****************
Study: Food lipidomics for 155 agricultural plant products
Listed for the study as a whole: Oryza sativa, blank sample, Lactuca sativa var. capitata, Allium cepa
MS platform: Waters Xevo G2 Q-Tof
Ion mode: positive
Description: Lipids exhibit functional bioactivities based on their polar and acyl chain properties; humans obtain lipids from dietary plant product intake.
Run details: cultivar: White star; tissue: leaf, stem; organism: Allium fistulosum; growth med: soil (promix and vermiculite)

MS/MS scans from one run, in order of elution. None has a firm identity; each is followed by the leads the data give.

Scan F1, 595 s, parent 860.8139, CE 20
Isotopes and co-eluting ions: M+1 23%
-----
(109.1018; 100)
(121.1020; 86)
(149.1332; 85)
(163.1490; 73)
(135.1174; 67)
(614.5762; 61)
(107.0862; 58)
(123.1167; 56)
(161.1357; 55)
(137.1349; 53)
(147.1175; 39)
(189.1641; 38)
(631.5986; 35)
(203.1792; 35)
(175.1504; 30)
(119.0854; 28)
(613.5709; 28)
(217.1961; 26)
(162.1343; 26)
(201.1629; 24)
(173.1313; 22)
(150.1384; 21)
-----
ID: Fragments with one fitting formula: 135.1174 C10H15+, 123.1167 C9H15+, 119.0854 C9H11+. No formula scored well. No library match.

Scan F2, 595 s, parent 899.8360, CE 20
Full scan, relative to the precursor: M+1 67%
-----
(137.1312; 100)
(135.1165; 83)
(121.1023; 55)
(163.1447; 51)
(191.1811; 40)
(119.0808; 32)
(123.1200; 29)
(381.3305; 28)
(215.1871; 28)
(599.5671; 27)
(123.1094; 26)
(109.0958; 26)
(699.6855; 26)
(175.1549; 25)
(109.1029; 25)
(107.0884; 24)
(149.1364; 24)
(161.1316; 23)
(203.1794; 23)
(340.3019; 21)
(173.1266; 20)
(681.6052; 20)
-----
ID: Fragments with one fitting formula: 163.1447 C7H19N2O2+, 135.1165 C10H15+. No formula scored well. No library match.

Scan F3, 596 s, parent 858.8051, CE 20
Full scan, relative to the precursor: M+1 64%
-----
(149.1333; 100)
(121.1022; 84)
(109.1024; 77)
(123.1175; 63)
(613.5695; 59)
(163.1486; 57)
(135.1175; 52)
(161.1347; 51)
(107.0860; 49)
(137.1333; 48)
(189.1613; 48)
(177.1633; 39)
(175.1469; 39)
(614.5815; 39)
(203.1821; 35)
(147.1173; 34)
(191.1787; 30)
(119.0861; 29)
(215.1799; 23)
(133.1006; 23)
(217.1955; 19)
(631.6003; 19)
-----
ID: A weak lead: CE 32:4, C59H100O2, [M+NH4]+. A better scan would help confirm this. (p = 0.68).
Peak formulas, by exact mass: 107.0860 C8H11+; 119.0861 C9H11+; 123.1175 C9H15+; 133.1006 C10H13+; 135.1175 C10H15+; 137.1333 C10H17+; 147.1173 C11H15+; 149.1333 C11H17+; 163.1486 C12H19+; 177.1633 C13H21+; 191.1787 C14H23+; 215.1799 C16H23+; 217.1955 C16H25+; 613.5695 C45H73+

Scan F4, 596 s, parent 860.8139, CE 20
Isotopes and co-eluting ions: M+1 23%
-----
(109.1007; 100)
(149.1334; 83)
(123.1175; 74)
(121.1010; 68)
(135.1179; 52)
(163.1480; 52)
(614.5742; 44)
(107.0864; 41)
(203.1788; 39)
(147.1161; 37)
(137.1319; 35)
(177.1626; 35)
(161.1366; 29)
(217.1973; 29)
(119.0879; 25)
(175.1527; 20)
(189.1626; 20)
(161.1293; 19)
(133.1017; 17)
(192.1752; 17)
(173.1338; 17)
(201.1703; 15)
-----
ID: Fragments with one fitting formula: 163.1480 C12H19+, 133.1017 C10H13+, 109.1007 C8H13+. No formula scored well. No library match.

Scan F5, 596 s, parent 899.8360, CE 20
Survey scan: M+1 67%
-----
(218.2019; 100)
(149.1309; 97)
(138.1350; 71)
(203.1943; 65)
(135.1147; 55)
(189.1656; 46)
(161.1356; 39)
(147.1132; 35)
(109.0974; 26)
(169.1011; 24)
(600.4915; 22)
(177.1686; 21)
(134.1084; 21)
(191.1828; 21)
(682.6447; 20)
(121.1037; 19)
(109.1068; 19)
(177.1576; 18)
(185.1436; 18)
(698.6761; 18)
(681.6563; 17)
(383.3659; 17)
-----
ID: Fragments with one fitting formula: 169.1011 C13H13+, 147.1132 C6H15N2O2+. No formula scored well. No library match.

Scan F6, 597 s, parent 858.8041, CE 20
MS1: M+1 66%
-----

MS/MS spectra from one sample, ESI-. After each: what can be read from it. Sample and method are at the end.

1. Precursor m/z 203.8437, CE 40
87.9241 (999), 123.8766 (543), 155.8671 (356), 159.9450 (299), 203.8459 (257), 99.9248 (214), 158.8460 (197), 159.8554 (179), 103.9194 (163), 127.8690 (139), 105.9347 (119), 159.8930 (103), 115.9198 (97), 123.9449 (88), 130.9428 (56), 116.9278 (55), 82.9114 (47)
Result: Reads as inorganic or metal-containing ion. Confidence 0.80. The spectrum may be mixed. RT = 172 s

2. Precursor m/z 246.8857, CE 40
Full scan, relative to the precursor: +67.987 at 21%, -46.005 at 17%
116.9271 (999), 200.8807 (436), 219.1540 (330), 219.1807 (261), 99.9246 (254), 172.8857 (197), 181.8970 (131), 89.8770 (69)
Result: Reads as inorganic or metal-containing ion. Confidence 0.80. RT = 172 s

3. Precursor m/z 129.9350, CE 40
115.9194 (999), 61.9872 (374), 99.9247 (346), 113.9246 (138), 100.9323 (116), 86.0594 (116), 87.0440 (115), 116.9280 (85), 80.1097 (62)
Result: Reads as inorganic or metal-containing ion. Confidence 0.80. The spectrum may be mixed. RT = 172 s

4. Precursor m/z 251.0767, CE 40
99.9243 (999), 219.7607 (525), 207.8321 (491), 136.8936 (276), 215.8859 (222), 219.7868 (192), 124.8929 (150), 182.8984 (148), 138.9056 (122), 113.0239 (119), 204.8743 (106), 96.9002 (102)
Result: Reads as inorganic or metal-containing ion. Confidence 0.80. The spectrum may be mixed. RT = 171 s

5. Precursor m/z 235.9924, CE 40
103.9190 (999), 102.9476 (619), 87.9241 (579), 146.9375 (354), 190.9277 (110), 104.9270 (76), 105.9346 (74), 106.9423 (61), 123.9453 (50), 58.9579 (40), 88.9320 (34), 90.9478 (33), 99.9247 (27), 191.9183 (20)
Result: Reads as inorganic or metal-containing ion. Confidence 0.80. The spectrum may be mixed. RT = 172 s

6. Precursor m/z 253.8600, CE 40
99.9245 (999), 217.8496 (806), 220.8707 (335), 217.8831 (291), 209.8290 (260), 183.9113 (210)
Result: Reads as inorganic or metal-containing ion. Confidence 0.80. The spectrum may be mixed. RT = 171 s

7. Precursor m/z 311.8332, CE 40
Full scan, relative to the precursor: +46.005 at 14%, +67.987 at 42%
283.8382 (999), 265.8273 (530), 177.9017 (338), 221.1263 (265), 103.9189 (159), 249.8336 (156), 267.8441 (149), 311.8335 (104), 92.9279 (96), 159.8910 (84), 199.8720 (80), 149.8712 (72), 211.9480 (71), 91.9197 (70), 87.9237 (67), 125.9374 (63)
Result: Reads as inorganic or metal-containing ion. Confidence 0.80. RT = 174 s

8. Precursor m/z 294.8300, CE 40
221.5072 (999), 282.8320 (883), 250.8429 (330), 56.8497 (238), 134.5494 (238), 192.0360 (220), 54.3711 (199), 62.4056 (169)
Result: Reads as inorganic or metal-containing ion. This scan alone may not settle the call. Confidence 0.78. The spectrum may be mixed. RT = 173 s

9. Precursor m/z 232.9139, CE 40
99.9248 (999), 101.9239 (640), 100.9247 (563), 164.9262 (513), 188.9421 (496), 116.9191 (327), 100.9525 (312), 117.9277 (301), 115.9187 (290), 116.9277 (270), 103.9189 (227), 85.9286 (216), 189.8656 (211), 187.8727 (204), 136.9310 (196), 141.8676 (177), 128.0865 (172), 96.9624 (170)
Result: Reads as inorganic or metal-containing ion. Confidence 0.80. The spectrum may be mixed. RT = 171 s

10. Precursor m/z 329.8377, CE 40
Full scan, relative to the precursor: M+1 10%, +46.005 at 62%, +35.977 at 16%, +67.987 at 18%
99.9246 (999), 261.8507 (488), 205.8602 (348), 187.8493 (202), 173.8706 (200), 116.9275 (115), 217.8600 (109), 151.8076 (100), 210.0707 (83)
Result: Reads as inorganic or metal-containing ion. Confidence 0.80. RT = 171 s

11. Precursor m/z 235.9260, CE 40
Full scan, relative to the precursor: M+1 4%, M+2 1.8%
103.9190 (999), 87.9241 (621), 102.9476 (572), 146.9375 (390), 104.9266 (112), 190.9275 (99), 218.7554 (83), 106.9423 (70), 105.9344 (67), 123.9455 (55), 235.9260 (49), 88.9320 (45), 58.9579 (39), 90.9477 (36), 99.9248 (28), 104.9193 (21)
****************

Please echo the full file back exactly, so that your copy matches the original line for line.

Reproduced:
Study: Food lipidomics for 155 agricultural plant products
Listed for the study as a whole: Oryza sativa, blank sample, Lactuca sativa var. capitata, Allium cepa
MS platform: Waters Xevo G2 Q-Tof
Ion mode: positive
Description: Lipids exhibit functional bioactivities based on their polar and acyl chain properties; humans obtain lipids from dietary plant product intake.
Run details: cultivar: White star; tissue: leaf, stem; organism: Allium fistulosum; growth med: soil (promix and vermiculite)

MS/MS scans from one run, in order of elution. None has a firm identity; each is followed by the leads the data give.

Scan F1, 595 s, parent 860.8139, CE 20
Isotopes and co-eluting ions: M+1 23%
-----
(109.1018; 100)
(121.1020; 86)
(149.1332; 85)
(163.1490; 73)
(135.1174; 67)
(614.5762; 61)
(107.0862; 58)
(123.1167; 56)
(161.1357; 55)
(137.1349; 53)
(147.1175; 39)
(189.1641; 38)
(631.5986; 35)
(203.1792; 35)
(175.1504; 30)
(119.0854; 28)
(613.5709; 28)
(217.1961; 26)
(162.1343; 26)
(201.1629; 24)
(173.1313; 22)
(150.1384; 21)
-----
ID: Fragments with one fitting formula: 135.1174 C10H15+, 123.1167 C9H15+, 119.0854 C9H11+. No formula scored well. No library match.

Scan F2, 595 s, parent 899.8360, CE 20
Full scan, relative to the precursor: M+1 67%
-----
(137.1312; 100)
(135.1165; 83)
(121.1023; 55)
(163.1447; 51)
(191.1811; 40)
(119.0808; 32)
(123.1200; 29)
(381.3305; 28)
(215.1871; 28)
(599.5671; 27)
(123.1094; 26)
(109.0958; 26)
(699.6855; 26)
(175.1549; 25)
(109.1029; 25)
(107.0884; 24)
(149.1364; 24)
(161.1316; 23)
(203.1794; 23)
(340.3019; 21)
(173.1266; 20)
(681.6052; 20)
-----
ID: Fragments with one fitting formula: 163.1447 C7H19N2O2+, 135.1165 C10H15+. No formula scored well. No library match.

Scan F3, 596 s, parent 858.8051, CE 20
Full scan, relative to the precursor: M+1 64%
-----
(149.1333; 100)
(121.1022; 84)
(109.1024; 77)
(123.1175; 63)
(613.5695; 59)
(163.1486; 57)
(135.1175; 52)
(161.1347; 51)
(107.0860; 49)
(137.1333; 48)
(189.1613; 48)
(177.1633; 39)
(175.1469; 39)
(614.5815; 39)
(203.1821; 35)
(147.1173; 34)
(191.1787; 30)
(119.0861; 29)
(215.1799; 23)
(133.1006; 23)
(217.1955; 19)
(631.6003; 19)
-----
ID: A weak lead: CE 32:4, C59H100O2, [M+NH4]+. A better scan would help confirm this. (p = 0.68).
Peak formulas, by exact mass: 107.0860 C8H11+; 119.0861 C9H11+; 123.1175 C9H15+; 133.1006 C10H13+; 135.1175 C10H15+; 137.1333 C10H17+; 147.1173 C11H15+; 149.1333 C11H17+; 163.1486 C12H19+; 177.1633 C13H21+; 191.1787 C14H23+; 215.1799 C16H23+; 217.1955 C16H25+; 613.5695 C45H73+

Scan F4, 596 s, parent 860.8139, CE 20
Isotopes and co-eluting ions: M+1 23%
-----
(109.1007; 100)
(149.1334; 83)
(123.1175; 74)
(121.1010; 68)
(135.1179; 52)
(163.1480; 52)
(614.5742; 44)
(107.0864; 41)
(203.1788; 39)
(147.1161; 37)
(137.1319; 35)
(177.1626; 35)
(161.1366; 29)
(217.1973; 29)
(119.0879; 25)
(175.1527; 20)
(189.1626; 20)
(161.1293; 19)
(133.1017; 17)
(192.1752; 17)
(173.1338; 17)
(201.1703; 15)
-----
ID: Fragments with one fitting formula: 163.1480 C12H19+, 133.1017 C10H13+, 109.1007 C8H13+. No formula scored well. No library match.

Scan F5, 596 s, parent 899.8360, CE 20
Survey scan: M+1 67%
-----
(218.2019; 100)
(149.1309; 97)
(138.1350; 71)
(203.1943; 65)
(135.1147; 55)
(189.1656; 46)
(161.1356; 39)
(147.1132; 35)
(109.0974; 26)
(169.1011; 24)
(600.4915; 22)
(177.1686; 21)
(134.1084; 21)
(191.1828; 21)
(682.6447; 20)
(121.1037; 19)
(109.1068; 19)
(177.1576; 18)
(185.1436; 18)
(698.6761; 18)
(681.6563; 17)
(383.3659; 17)
-----
ID: Fragments with one fitting formula: 169.1011 C13H13+, 147.1132 C6H15N2O2+. No formula scored well. No library match.

Scan F6, 597 s, parent 858.8041, CE 20
MS1: M+1 66%
-----

MS/MS spectra from one sample, ESI-. After each: what can be read from it. Sample and method are at the end.

1. Precursor m/z 203.8437, CE 40
87.9241 (999), 123.8766 (543), 155.8671 (356), 159.9450 (299), 203.8459 (257), 99.9248 (214), 158.8460 (197), 159.8554 (179), 103.9194 (163), 127.8690 (139), 105.9347 (119), 159.8930 (103), 115.9198 (97), 123.9449 (88), 130.9428 (56), 116.9278 (55), 82.9114 (47)
Result: Reads as inorganic or metal-containing ion. Confidence 0.80. The spectrum may be mixed. RT = 172 s

2. Precursor m/z 246.8857, CE 40
Full scan, relative to the precursor: +67.987 at 21%, -46.005 at 17%
116.9271 (999), 200.8807 (436), 219.1540 (330), 219.1807 (261), 99.9246 (254), 172.8857 (197), 181.8970 (131), 89.8770 (69)
Result: Reads as inorganic or metal-containing ion. Confidence 0.80. RT = 172 s

3. Precursor m/z 129.9350, CE 40
115.9194 (999), 61.9872 (374), 99.9247 (346), 113.9246 (138), 100.9323 (116), 86.0594 (116), 87.0440 (115), 116.9280 (85), 80.1097 (62)
Result: Reads as inorganic or metal-containing ion. Confidence 0.80. The spectrum may be mixed. RT = 172 s

4. Precursor m/z 251.0767, CE 40
99.9243 (999), 219.7607 (525), 207.8321 (491), 136.8936 (276), 215.8859 (222), 219.7868 (192), 124.8929 (150), 182.8984 (148), 138.9056 (122), 113.0239 (119), 204.8743 (106), 96.9002 (102)
Result: Reads as inorganic or metal-containing ion. Confidence 0.80. The spectrum may be mixed. RT = 171 s

5. Precursor m/z 235.9924, CE 40
103.9190 (999), 102.9476 (619), 87.9241 (579), 146.9375 (354), 190.9277 (110), 104.9270 (76), 105.9346 (74), 106.9423 (61), 123.9453 (50), 58.9579 (40), 88.9320 (34), 90.9478 (33), 99.9247 (27), 191.9183 (20)
Result: Reads as inorganic or metal-containing ion. Confidence 0.80. The spectrum may be mixed. RT = 172 s

6. Precursor m/z 253.8600, CE 40
99.9245 (999), 217.8496 (806), 220.8707 (335), 217.8831 (291), 209.8290 (260), 183.9113 (210)
Result: Reads as inorganic or metal-containing ion. Confidence 0.80. The spectrum may be mixed. RT = 171 s

7. Precursor m/z 311.8332, CE 40
Full scan, relative to the precursor: +46.005 at 14%, +67.987 at 42%
283.8382 (999), 265.8273 (530), 177.9017 (338), 221.1263 (265), 103.9189 (159), 249.8336 (156), 267.8441 (149), 311.8335 (104), 92.9279 (96), 159.8910 (84), 199.8720 (80), 149.8712 (72), 211.9480 (71), 91.9197 (70), 87.9237 (67), 125.9374 (63)
Result: Reads as inorganic or metal-containing ion. Confidence 0.80. RT = 174 s

8. Precursor m/z 294.8300, CE 40
221.5072 (999), 282.8320 (883), 250.8429 (330), 56.8497 (238), 134.5494 (238), 192.0360 (220), 54.3711 (199), 62.4056 (169)
Result: Reads as inorganic or metal-containing ion. This scan alone may not settle the call. Confidence 0.78. The spectrum may be mixed. RT = 173 s

9. Precursor m/z 232.9139, CE 40
99.9248 (999), 101.9239 (640), 100.9247 (563), 164.9262 (513), 188.9421 (496), 116.9191 (327), 100.9525 (312), 117.9277 (301), 115.9187 (290), 116.9277 (270), 103.9189 (227), 85.9286 (216), 189.8656 (211), 187.8727 (204), 136.9310 (196), 141.8676 (177), 128.0865 (172), 96.9624 (170)
Result: Reads as inorganic or metal-containing ion. Confidence 0.80. The spectrum may be mixed. RT = 171 s

10. Precursor m/z 329.8377, CE 40
Full scan, relative to the precursor: M+1 10%, +46.005 at 62%, +35.977 at 16%, +67.987 at 18%
99.9246 (999), 261.8507 (488), 205.8602 (348), 187.8493 (202), 173.8706 (200), 116.9275 (115), 217.8600 (109), 151.8076 (100), 210.0707 (83)
Result: Reads as inorganic or metal-containing ion. Confidence 0.80. RT = 171 s

11. Precursor m/z 235.9260, CE 40
Full scan, relative to the precursor: M+1 4%, M+2 1.8%
103.9190 (999), 87.9241 (621), 102.9476 (572), 146.9375 (390), 104.9266 (112), 190.9275 (99), 218.7554 (83), 106.9423 (70), 105.9344 (67), 123.9455 (55), 235.9260 (49), 88.9320 (45), 58.9579 (39), 90.9477 (36), 99.9248 (28), 104.9193 (21)